I don’t know how I missed this ten-year old Bruce Sterling novel as I am usually tuned in to his latest stuff. It turns out to be the best book I’ve read in a while! Sterling has one of those overly-fertile minds and stuff spills out of him so fast it can hardly be contained on the page. Sometimes his novels are so energetic and enthusiastic he forgets to finish them and they peter out disappointingly. The ride is usually worth it though, even if the structure of the book is sometimes a little lacking.
In The Caryatids he solved his plot problem with an ‘afterword’ and an ‘epilogue’ which tie together the different threads of the narrative rather neatly and give the story a satisfying conclusion.
The story, as usual, is set in a dystopian near-future and involves clones, orbital colonies, surveillance technology, and a host of other typically Sterlingesque notions. My favorite thing was his description of a state-of-the-art LA freeway system that is robust enough to withstand major earthquakes. It’s not just a bunch of roads but an intelligent, adaptive network. Residents are encouraged to head for the freeways in a natural disaster as they will be the safest spots!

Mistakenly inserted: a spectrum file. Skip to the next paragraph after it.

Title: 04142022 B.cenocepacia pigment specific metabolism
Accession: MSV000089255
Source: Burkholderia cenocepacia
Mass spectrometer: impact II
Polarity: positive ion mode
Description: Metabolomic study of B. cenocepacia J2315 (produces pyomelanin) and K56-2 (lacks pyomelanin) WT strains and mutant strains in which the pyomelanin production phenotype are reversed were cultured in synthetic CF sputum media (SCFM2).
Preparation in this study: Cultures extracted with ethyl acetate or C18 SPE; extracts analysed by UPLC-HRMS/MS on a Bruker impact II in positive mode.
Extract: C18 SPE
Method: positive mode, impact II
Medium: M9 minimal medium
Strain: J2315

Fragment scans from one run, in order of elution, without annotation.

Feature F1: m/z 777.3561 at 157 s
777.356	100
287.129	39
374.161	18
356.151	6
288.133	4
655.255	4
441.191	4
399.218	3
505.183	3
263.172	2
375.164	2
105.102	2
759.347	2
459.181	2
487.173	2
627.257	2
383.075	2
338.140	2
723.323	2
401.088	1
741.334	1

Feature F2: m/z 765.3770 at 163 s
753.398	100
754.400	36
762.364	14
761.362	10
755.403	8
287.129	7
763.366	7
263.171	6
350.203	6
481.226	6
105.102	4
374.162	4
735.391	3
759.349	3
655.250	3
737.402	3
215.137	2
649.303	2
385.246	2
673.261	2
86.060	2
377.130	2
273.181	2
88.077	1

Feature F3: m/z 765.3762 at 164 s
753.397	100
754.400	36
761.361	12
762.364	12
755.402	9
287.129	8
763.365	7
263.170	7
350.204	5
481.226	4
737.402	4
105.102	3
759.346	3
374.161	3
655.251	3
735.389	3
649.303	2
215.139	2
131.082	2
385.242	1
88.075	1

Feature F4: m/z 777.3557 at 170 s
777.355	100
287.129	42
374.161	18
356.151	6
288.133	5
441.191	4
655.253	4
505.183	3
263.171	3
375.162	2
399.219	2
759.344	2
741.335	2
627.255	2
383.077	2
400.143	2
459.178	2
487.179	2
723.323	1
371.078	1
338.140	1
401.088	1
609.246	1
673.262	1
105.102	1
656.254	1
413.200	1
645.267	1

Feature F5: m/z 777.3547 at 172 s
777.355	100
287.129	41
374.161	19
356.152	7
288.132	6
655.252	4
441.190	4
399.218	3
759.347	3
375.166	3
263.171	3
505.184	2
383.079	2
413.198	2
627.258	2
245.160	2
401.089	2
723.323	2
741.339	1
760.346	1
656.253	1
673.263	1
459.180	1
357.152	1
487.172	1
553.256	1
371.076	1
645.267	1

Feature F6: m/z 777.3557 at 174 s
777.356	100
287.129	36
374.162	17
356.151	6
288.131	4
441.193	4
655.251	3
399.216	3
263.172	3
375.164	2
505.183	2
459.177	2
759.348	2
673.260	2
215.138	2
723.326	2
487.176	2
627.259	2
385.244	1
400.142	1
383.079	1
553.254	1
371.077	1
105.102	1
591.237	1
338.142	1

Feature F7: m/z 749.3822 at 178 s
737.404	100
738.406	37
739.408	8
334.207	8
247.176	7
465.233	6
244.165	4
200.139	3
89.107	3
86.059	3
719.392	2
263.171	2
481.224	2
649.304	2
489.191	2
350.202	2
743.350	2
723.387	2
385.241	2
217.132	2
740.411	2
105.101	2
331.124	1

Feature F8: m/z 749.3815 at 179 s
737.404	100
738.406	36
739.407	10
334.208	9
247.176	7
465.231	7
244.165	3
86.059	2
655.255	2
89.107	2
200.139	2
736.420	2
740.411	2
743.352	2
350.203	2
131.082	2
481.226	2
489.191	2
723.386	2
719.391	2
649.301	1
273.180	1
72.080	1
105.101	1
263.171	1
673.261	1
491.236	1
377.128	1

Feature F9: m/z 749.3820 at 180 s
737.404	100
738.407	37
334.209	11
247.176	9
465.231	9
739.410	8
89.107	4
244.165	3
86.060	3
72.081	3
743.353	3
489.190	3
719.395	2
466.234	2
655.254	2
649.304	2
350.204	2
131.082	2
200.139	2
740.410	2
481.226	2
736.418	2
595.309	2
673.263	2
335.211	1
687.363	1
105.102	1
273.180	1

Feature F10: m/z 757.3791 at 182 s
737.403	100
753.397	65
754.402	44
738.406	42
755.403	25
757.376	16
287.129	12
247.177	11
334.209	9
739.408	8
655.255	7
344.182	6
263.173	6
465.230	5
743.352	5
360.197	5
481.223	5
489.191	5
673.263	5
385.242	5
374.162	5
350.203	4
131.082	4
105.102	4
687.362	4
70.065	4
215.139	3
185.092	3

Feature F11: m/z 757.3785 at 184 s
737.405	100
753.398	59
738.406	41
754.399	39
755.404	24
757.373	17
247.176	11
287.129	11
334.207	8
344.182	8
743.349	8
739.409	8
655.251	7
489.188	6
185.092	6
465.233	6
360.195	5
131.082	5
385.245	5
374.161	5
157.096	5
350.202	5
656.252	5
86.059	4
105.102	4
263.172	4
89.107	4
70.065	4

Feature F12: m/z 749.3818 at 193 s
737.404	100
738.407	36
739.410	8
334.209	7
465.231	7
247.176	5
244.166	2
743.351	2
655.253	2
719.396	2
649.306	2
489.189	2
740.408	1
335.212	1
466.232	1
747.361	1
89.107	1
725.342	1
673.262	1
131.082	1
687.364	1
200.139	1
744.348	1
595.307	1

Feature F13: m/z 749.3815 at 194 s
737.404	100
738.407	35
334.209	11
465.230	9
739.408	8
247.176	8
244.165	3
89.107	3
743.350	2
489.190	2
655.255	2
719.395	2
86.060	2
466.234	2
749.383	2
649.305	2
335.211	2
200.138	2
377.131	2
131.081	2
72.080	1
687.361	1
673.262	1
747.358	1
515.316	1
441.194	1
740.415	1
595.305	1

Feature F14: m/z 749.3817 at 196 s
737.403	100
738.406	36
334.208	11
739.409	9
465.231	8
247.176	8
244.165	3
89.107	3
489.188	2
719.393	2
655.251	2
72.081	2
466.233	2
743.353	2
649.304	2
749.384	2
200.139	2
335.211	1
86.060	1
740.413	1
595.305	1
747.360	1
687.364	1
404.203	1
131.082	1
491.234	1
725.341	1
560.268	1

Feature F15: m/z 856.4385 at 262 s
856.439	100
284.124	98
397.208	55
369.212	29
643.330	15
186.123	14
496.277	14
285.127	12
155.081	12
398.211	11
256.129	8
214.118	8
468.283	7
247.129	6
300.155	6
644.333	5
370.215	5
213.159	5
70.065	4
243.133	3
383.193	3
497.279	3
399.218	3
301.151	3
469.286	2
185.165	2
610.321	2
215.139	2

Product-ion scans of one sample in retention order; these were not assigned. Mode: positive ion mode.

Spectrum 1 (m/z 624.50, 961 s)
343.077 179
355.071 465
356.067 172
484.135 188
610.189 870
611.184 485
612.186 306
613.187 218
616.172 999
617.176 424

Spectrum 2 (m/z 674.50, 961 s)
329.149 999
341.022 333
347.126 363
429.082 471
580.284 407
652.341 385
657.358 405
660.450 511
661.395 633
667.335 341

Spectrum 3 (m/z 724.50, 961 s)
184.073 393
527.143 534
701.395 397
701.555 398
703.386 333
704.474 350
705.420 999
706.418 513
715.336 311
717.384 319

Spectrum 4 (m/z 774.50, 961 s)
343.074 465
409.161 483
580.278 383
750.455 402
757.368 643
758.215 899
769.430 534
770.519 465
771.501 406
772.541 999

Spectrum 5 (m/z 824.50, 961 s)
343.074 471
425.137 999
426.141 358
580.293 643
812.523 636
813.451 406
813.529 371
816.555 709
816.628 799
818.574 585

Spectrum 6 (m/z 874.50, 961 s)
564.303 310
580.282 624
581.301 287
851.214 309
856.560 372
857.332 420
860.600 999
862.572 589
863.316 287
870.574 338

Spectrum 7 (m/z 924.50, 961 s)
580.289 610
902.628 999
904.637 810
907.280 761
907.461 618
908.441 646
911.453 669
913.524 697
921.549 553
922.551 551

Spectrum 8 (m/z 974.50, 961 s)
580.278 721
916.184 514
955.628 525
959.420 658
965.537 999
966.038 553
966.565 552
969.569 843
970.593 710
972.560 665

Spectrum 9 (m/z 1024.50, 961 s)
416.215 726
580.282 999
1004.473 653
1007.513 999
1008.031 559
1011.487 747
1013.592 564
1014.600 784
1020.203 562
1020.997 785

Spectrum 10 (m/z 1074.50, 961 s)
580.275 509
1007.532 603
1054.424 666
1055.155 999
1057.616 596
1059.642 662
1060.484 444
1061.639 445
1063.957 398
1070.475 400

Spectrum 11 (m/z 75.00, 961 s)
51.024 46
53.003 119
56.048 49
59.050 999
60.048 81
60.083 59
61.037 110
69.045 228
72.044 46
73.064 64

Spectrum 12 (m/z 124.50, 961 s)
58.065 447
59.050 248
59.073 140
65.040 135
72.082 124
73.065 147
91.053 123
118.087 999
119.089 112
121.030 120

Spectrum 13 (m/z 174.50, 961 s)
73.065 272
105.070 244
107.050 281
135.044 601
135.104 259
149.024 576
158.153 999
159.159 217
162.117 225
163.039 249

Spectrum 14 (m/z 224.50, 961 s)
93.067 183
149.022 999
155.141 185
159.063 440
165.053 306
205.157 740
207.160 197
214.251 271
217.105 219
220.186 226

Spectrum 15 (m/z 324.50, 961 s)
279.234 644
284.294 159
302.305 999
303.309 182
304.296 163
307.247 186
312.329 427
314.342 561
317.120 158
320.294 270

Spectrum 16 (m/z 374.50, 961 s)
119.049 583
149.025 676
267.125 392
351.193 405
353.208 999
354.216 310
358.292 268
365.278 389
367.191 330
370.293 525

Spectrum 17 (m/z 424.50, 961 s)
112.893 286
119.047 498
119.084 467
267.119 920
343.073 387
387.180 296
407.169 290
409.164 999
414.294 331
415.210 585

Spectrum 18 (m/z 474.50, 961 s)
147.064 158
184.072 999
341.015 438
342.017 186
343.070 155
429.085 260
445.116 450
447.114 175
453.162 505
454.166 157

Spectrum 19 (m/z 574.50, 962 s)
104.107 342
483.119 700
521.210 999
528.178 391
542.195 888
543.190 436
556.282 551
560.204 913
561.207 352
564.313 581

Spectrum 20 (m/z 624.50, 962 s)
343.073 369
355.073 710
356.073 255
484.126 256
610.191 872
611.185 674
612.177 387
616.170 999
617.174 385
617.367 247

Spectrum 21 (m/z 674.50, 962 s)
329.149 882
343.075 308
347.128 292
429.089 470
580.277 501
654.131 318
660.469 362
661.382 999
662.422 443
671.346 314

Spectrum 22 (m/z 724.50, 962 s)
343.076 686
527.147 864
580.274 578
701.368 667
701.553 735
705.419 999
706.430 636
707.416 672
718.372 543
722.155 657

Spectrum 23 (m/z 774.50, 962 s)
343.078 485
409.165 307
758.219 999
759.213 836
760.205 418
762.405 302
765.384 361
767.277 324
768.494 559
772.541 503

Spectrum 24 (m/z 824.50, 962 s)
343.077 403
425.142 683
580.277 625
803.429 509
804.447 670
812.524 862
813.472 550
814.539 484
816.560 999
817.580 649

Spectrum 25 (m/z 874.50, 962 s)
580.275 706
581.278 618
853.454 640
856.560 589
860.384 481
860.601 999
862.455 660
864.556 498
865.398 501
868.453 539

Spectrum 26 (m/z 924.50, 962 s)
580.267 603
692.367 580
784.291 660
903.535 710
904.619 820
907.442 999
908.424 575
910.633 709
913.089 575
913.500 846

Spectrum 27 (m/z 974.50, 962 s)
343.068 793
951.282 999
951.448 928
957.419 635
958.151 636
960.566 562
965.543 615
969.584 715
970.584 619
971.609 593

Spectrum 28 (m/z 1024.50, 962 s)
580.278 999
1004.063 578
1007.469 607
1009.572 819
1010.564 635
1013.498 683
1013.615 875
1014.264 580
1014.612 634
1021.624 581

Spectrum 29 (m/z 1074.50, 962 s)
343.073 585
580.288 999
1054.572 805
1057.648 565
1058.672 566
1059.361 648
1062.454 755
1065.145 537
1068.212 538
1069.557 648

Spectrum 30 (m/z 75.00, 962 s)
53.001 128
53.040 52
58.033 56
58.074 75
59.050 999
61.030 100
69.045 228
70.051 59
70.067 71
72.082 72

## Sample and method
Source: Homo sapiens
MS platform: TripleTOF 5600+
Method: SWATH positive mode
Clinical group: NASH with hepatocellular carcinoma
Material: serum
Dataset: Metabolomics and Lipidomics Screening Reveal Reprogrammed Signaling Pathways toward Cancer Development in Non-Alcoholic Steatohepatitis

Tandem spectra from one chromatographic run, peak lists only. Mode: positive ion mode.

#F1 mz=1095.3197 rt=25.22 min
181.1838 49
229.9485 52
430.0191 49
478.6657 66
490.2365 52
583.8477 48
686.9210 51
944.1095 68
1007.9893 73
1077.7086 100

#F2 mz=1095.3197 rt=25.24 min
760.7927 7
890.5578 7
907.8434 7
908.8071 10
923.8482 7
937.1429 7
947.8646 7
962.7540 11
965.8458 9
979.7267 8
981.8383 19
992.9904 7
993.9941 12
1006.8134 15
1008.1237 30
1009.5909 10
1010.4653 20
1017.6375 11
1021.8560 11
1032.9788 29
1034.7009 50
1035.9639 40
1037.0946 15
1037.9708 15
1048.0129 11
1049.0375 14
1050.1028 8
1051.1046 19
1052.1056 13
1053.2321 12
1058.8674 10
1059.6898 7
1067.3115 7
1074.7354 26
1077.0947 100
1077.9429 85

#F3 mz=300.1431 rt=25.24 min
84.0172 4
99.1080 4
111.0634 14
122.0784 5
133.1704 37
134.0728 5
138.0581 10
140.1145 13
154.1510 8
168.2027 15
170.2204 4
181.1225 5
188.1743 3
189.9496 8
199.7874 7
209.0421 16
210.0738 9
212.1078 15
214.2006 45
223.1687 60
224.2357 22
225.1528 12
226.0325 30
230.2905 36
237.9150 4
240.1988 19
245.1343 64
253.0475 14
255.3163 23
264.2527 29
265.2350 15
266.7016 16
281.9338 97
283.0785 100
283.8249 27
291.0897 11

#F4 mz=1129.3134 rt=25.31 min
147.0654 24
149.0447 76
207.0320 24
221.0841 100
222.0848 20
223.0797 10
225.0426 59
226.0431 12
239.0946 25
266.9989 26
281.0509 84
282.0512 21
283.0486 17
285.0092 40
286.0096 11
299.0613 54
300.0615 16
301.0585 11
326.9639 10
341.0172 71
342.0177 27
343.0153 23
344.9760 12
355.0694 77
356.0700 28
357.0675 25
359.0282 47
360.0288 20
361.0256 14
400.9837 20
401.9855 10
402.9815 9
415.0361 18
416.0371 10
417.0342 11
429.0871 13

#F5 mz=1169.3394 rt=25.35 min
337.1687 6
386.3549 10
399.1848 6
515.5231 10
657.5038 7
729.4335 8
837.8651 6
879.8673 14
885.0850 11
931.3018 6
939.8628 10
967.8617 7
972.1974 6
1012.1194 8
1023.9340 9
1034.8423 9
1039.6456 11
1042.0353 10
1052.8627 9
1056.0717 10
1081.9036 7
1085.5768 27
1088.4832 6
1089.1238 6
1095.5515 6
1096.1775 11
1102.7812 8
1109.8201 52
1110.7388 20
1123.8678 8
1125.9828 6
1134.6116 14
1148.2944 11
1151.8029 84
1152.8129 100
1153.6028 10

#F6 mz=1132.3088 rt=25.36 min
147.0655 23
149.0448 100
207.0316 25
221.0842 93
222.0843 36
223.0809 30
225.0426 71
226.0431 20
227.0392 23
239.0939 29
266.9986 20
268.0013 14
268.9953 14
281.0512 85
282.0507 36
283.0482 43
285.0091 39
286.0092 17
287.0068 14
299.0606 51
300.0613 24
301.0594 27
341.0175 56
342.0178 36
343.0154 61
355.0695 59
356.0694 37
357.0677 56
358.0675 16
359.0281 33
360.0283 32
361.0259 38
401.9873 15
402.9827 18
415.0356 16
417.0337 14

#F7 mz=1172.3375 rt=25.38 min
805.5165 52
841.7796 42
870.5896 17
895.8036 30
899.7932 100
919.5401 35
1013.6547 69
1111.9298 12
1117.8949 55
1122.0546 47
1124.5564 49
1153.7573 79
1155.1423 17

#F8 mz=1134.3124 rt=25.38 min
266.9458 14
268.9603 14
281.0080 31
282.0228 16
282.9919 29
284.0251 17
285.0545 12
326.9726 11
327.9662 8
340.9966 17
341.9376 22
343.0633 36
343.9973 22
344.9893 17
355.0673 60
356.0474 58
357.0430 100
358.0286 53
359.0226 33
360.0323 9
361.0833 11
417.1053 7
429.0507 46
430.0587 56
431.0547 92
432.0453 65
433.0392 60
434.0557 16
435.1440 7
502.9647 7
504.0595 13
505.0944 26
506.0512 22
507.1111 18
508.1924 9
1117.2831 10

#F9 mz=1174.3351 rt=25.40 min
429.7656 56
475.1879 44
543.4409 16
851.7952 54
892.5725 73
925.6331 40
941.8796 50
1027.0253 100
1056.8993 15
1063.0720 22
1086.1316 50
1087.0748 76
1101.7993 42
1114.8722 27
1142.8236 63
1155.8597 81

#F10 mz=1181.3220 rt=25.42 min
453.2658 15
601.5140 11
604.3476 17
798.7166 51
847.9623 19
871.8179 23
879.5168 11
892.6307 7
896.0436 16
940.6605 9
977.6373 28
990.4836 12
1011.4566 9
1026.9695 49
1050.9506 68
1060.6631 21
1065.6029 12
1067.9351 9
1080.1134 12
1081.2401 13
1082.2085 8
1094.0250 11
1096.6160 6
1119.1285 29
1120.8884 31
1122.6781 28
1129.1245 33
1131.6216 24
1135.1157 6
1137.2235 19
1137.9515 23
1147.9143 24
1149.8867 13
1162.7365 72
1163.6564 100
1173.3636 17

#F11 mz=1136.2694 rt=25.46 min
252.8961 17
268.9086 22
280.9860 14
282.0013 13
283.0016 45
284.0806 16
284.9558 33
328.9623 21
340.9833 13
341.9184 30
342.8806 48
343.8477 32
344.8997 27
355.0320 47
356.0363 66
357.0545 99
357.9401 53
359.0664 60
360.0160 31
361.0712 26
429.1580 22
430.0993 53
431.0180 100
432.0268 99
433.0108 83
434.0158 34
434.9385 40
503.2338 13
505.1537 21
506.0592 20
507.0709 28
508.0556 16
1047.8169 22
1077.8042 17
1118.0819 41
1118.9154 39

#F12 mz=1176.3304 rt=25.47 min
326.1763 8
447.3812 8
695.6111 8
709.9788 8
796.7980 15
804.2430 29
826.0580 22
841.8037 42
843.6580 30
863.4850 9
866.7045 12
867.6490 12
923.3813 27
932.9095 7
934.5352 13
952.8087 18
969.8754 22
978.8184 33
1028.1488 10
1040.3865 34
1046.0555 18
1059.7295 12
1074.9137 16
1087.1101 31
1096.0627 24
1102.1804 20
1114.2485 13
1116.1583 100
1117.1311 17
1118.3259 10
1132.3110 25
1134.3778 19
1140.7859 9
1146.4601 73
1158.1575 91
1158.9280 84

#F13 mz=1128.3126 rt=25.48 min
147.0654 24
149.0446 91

Sterling’s world is dominated by corporations and other private entities as most nation-states have collapsed from the climate crisis. What’s interesting about The Caryatids is its hopeful, encouraging tone. Despite all the disasters people demonstrate remarkable resiliency and continue to be creative in the face of new problems.
The best SF isn’t so much about the future as it is about the times right now. Sterling is tuned in to contemporary trends and twists them around and amplifies them so that we get a better look at them. He’s always stimulating and illuminating and The Caryatids has some of his best stuff and reminded me of his early Shaper/Mechanist works like The Schismatrix.
By the way “caryatids” are female figures in architecture that serve as pillars. They are Greek in origin.